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The Church as Community

Let’s begin with a quick exercise. The Bible uses many word pictures and metaphors to describe the church. What are some descriptions that come to your mind? What do they say about the church?

A common theme among the metaphors is the preciousness of the church. She is bought with God’s own blood (Acts 20:28). She is one body with Christ as the head, fitted and held together by the participation of each precious joint and part (Eph 4:16). The church is the household of God, a holy temple in which God’s Spirit dwells (Eph 2:19-21). She is being prepared to be the radiant bride of Christ (Rev 19:7-8).

The Bible also says many things about Christians in the church. As we come to Christ, the Living Stone, we are also like living stones built together into a spiritual house (1 Pet 2:4-5). To each Christian is given spiritual gifts for the common good (1 Cor 12:7). We are fellow children under one Father, fellow slaves under one Lord, fellow ambassadors of one gospel, fellow inheritors of the Kingdom of God together with Christ.

The church therefore is not a building, although it may meet in a building. It is not an obligation to fulfil on Sundays, Christmas and Easter. It is not a matter of picking and choosing which style or sermon suits my needs better. It is a precious, blood-bought community that centres around the worship of God and exists to the praise and glory of God. It transcends age, language, ethnicity, geography and time.

It is a life-giving community that draws its own life from Jesus and the Spirit that proclaims life to those around them.

It is a loving community that intentionally pours out love to others because it has personally experienced the radical love and grace of God.

It is a discipling community that is grounded on the Scriptures and equips each member to grow unto maturity in Christ.

It is a serving community that identifies giftings, and that provides space for each person to use their gifts to serve others. It encourages and empowers one another to fulfil their callings within church and in the world.

It is a multiplying community that seeks and supports the advancement of God’s kingdom in Singapore and beyond.

It is a Spirit-filled community that depends on the power of God and delights in the presence of God.

It is a global community where local expressions of church are joined to the worldwide body of Christ in mutual encouragement, learning and prayer.

The church, at its core, is thus a gathering of people saved by grace whose potential is greater than the sum of its parts. If you are a Christian, you have been joined to this community, this body, this building, this household whether you realize it or not. And the church does best when every joint contributes its part that it is gifted for. Will you?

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Daily Devo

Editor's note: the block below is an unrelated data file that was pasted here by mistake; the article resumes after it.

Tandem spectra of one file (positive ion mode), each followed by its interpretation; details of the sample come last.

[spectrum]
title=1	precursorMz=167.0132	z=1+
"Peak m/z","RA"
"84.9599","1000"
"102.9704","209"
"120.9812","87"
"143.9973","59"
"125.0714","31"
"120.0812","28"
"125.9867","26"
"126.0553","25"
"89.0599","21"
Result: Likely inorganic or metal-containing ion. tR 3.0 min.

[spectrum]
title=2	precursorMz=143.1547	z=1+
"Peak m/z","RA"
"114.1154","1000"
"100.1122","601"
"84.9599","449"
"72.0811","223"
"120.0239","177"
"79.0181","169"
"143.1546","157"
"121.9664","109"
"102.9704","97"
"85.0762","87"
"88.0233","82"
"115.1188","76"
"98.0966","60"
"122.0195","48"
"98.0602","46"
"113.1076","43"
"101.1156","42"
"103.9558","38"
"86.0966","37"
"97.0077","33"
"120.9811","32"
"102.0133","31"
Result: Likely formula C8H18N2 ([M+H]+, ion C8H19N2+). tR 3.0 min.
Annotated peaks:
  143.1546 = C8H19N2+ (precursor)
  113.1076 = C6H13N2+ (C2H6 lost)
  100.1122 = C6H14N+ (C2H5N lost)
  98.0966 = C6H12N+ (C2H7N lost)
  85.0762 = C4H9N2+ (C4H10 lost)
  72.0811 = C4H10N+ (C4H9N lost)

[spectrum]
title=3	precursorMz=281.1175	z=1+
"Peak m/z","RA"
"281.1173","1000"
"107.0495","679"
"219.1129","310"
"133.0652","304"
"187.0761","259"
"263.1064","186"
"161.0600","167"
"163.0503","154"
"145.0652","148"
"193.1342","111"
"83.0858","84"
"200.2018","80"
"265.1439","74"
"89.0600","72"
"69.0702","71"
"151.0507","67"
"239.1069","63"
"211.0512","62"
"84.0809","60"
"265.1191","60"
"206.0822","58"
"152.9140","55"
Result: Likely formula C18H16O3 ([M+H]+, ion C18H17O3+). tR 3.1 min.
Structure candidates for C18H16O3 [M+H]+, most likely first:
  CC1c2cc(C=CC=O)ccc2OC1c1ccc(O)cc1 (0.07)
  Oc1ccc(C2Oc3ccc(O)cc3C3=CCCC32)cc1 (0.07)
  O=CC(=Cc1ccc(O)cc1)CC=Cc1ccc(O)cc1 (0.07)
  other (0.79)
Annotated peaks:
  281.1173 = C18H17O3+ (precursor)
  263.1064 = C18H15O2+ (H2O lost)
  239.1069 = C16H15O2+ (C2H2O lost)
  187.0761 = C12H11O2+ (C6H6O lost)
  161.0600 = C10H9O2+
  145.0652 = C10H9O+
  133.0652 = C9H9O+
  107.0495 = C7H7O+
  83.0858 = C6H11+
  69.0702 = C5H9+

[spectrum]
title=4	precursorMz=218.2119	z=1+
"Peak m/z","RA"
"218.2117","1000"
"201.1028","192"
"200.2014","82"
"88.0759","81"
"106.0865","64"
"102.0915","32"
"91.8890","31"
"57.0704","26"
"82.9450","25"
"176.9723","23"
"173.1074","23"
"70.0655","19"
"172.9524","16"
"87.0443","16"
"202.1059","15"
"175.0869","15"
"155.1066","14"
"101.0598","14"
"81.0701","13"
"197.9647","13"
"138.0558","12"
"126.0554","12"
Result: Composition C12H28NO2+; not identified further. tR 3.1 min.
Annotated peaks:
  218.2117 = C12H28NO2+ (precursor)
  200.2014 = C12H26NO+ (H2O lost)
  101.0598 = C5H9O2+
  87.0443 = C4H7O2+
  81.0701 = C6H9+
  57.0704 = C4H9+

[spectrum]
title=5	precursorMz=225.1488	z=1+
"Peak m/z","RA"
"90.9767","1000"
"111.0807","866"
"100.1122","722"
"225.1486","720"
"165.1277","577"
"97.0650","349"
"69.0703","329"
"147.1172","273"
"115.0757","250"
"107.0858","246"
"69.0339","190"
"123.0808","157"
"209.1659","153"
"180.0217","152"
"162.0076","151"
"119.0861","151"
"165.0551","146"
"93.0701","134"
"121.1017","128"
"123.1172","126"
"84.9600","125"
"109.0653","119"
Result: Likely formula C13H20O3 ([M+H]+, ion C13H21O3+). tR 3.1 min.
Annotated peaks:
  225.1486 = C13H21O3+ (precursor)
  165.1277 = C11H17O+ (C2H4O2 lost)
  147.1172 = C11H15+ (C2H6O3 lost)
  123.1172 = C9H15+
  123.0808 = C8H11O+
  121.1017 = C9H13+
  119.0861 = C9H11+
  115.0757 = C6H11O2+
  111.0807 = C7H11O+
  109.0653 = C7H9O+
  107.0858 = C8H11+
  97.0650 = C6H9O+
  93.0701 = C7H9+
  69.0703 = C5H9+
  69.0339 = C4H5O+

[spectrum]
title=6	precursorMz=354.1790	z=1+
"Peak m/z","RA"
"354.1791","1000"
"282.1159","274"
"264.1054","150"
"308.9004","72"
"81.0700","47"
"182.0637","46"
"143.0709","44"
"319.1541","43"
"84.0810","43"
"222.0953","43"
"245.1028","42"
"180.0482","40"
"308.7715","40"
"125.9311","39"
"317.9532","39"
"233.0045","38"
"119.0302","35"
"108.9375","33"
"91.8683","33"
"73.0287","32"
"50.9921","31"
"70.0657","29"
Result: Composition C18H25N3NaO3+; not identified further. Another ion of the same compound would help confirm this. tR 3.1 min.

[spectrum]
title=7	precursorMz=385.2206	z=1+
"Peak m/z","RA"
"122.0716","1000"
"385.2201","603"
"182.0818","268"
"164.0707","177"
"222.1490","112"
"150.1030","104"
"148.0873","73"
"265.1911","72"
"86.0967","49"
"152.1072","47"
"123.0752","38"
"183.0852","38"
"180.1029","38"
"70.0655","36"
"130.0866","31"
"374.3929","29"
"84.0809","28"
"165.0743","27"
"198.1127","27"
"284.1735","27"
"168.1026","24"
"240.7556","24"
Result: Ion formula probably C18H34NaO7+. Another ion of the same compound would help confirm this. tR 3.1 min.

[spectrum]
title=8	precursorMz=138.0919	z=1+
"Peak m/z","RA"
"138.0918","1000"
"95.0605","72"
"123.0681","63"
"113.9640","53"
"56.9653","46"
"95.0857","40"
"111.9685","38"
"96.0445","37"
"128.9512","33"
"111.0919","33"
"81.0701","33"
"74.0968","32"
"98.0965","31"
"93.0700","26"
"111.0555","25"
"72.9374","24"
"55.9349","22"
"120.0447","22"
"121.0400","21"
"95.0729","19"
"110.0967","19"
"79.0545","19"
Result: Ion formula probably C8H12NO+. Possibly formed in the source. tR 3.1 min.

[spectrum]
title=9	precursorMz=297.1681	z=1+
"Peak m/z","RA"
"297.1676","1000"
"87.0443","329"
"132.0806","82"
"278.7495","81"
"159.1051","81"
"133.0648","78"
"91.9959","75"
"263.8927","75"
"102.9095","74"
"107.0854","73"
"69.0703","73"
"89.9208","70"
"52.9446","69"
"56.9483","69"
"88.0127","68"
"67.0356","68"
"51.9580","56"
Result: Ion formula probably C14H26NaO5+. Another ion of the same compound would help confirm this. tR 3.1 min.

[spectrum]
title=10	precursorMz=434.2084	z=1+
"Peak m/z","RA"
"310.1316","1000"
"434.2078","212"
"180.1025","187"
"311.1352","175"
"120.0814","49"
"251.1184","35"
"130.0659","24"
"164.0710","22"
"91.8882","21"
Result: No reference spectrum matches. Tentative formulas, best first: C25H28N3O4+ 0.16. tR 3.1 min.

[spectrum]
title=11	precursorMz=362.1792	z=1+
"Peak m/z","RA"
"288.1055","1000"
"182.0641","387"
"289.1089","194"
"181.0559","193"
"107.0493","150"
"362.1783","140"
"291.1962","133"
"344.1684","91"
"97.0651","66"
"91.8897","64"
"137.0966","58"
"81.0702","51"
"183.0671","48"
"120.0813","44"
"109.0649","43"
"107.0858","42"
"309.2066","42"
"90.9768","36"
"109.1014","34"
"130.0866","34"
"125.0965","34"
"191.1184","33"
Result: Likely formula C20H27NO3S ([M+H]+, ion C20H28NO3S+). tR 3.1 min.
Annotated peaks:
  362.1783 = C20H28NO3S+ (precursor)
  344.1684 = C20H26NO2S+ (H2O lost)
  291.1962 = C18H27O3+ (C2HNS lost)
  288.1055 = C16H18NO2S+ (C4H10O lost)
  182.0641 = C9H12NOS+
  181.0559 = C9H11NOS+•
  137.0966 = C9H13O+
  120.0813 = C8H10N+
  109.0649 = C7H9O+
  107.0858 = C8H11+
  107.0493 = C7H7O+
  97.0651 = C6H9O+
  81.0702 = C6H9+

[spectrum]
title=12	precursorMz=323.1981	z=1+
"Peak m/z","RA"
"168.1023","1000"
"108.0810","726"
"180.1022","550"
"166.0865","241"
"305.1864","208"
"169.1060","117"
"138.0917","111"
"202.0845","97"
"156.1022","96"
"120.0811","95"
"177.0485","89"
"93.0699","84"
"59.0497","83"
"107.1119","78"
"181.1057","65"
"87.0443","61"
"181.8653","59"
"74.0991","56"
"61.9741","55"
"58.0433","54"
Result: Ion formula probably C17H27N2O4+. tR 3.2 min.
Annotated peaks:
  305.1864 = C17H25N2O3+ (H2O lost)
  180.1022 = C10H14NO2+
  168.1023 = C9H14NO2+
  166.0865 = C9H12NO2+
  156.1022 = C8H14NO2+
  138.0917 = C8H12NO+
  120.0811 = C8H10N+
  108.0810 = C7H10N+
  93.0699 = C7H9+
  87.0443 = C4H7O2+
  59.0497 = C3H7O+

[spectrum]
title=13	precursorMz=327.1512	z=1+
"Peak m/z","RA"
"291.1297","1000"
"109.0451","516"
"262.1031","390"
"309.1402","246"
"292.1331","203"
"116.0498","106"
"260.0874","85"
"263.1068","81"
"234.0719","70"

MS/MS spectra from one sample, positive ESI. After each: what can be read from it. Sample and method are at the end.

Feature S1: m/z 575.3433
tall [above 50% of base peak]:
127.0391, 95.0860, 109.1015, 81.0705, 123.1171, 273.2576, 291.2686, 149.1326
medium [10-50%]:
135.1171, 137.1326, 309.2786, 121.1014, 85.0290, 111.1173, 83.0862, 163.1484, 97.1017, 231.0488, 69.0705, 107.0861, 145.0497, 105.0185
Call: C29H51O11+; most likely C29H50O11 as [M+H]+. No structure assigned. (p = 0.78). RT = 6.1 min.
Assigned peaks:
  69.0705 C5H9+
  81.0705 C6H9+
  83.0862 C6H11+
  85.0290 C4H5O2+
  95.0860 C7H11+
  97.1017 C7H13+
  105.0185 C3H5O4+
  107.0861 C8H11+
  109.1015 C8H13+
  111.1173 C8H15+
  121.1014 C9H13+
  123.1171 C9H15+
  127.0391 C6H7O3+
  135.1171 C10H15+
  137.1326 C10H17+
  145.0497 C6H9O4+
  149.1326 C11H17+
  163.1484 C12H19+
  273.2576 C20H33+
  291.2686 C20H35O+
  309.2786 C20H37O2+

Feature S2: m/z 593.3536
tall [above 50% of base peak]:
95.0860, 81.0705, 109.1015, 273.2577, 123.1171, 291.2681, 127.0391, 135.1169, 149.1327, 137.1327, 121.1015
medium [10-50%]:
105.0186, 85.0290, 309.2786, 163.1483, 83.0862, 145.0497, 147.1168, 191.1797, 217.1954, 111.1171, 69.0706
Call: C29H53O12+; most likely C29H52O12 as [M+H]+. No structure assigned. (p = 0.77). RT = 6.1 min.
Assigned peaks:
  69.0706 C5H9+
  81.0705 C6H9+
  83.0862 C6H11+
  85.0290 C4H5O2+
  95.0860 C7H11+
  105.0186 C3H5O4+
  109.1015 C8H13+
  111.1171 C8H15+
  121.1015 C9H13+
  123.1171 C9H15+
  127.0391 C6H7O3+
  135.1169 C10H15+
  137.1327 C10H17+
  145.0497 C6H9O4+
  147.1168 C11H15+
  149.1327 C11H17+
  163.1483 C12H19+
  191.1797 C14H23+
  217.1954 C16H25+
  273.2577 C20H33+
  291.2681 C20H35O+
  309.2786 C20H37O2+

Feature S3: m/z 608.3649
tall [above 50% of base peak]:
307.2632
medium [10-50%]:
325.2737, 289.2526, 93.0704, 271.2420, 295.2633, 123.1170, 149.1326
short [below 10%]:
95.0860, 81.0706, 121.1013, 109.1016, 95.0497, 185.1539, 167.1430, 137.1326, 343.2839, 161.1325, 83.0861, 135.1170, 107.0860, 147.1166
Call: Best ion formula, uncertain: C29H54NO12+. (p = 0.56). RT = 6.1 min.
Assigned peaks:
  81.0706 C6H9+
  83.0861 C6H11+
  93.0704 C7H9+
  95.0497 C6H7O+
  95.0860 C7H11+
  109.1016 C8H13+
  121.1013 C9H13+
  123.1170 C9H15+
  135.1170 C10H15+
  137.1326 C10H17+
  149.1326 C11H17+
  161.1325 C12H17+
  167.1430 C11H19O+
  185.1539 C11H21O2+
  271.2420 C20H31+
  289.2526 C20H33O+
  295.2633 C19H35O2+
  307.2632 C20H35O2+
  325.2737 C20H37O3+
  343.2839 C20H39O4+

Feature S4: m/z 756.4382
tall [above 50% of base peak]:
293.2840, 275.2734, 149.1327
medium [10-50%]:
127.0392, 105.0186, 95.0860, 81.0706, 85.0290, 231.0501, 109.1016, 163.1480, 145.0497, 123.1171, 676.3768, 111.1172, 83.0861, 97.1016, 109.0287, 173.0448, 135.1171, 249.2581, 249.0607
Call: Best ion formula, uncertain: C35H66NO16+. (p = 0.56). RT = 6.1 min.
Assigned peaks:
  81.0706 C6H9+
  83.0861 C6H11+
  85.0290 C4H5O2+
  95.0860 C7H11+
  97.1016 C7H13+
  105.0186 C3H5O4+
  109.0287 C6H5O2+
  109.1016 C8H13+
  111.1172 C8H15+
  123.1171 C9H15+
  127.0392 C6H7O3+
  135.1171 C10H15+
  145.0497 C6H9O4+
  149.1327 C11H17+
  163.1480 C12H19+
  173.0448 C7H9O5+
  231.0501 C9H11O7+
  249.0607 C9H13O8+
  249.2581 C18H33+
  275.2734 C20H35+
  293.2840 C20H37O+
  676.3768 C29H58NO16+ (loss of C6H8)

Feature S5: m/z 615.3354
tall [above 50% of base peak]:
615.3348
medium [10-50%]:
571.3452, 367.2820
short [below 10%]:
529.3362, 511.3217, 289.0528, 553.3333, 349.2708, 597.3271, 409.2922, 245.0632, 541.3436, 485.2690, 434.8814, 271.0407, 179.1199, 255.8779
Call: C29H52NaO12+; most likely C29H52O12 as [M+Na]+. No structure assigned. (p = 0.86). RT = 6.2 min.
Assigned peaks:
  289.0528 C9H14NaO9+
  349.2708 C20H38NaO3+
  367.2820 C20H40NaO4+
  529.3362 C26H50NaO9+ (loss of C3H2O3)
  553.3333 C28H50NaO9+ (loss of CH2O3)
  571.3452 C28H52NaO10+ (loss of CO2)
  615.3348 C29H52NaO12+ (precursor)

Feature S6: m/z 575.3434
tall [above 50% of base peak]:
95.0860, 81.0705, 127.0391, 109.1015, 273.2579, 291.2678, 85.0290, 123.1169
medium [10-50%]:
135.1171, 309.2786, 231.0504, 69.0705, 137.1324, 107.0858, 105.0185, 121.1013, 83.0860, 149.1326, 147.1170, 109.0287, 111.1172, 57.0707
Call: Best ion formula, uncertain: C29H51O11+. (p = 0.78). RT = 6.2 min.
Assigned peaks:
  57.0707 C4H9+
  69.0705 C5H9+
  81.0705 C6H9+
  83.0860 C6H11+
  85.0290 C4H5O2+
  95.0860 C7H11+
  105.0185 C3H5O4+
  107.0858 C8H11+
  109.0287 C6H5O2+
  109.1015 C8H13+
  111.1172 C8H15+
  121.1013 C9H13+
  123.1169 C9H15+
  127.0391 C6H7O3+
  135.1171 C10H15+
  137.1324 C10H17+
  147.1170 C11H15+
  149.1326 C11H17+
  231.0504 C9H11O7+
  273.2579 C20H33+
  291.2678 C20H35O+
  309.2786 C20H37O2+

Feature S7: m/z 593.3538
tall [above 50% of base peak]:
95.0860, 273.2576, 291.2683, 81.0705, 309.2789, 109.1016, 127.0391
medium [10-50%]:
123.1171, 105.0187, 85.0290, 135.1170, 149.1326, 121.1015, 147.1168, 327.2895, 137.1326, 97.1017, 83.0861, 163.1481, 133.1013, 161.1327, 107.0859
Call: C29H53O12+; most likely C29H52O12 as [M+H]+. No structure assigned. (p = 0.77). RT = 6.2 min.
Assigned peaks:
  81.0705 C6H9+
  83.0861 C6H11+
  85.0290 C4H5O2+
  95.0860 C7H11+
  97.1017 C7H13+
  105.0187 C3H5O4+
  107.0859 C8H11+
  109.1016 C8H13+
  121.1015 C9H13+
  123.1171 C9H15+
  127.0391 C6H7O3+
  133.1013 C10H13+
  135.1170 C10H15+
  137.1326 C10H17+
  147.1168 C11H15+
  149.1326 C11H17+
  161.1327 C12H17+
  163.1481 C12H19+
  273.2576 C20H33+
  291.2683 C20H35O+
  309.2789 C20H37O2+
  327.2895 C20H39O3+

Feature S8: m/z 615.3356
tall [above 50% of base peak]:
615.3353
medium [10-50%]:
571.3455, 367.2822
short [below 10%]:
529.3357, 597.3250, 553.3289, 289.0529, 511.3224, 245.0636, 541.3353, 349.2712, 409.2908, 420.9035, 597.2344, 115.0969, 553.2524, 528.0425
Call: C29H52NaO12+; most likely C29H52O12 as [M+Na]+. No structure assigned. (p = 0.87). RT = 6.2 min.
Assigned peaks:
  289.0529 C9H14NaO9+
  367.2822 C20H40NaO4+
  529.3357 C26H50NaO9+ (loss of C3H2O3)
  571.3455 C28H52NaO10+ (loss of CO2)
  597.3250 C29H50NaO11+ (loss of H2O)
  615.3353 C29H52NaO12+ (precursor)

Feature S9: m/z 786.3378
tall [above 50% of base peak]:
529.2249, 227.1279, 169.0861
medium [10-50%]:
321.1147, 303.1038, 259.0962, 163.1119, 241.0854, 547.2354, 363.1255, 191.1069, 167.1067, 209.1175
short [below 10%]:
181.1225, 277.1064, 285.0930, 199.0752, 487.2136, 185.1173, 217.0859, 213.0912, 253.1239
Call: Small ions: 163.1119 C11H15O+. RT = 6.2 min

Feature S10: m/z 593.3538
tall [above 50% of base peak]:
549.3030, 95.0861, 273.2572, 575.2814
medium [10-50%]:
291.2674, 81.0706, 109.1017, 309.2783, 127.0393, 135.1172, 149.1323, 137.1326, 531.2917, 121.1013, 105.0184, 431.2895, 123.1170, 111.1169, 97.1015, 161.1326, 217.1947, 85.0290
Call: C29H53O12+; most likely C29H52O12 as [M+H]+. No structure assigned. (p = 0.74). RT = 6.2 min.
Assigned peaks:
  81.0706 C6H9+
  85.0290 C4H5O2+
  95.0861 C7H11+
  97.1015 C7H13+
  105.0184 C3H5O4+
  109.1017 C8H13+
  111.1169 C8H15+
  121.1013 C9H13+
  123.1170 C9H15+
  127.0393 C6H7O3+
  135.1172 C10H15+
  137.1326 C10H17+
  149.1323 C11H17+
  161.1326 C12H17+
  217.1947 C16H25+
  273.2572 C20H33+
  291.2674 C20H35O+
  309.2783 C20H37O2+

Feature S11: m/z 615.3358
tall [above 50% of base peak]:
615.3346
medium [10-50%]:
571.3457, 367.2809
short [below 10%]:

Daily Devotional Journal

Scripture:
Jonah 1:4-16; Psalm 86:11
Tue, 25 January 2022

The Fearful Men

Observation:

How did the sailors’ fear change from verse 5 to verse 16?

Deeper Reflection
THE NARRATIVE OF THE STORM AND SAILORS IS FULL OF irony and comedy. Picture the drama. The seasoned mariners were scared out of their wits (v.5). In an utter frenzy, they dumped cargo, desperately trying to save themselves. In contrast, Jonah the rebellious prophet was oblivious to the danger, sleeping in the bowels of the ship. The mariners were frantically calling out to their gods. But the prophet of the LORD was asleep. And so the flabbergasted captain came to Jonah and commanded him, “Arise, call out to your god!” (v.6). This is a parody of the divine command that Jonah rejected: arise,…and call out against Nineveh (Jon 1:2).65 After an exercise of lot-casting to determine who is responsible for the disaster, the sailors discovered that it is Jonah, who then disclosed, “I fear the LORD, the God of heaven, who made the sea and the dry land” (v.9). Jonah’s talk about “fear” must have sounded incredibly hollow to the sailors who knew about his wilful rebellion!66 It was them, and not the LORD’s prophet, who understood the gravity of what Jonah had done (v.10). Another irony of the story is that because of Jonah’s irreverence, the sailors came to genuinely revere his God (v.16). How about us? Are we like Jonah, professing to fear God but treating God flippantly? Pastor Timothy Keller defines the fear of the Lord as being “overwhelmed with wonder before the greatness of God and His love”67. Let us ask the LORD for an undivided heart that truly fears His name (Psa 86:11).
65 D. J. Wiseman, T. D. Alexander, and B. K. Waltke, Obadiah, Jonah, and Micah, Tyndale Old Testament commentaries v. 26 66 Ibid., 116. 67 Timothy Keller and Kathy Keller, The Meaning of Marriage (New York: Dutton, 2011), 68.
Application:

What does the fear of the Lord mean to me and how does it impact the way I live?

Prayer:
Write a prayer to God as your response from your meditation on and application of the Scriptures.
Prayer Pointers:
  • Give thanks and praise
  • Pray for pastors and staff: That they will have an undivided heart that fears the name of the LORD (Psa 86:11)
  • Pray for significant people
  • Pray for those in need
  • Pray for self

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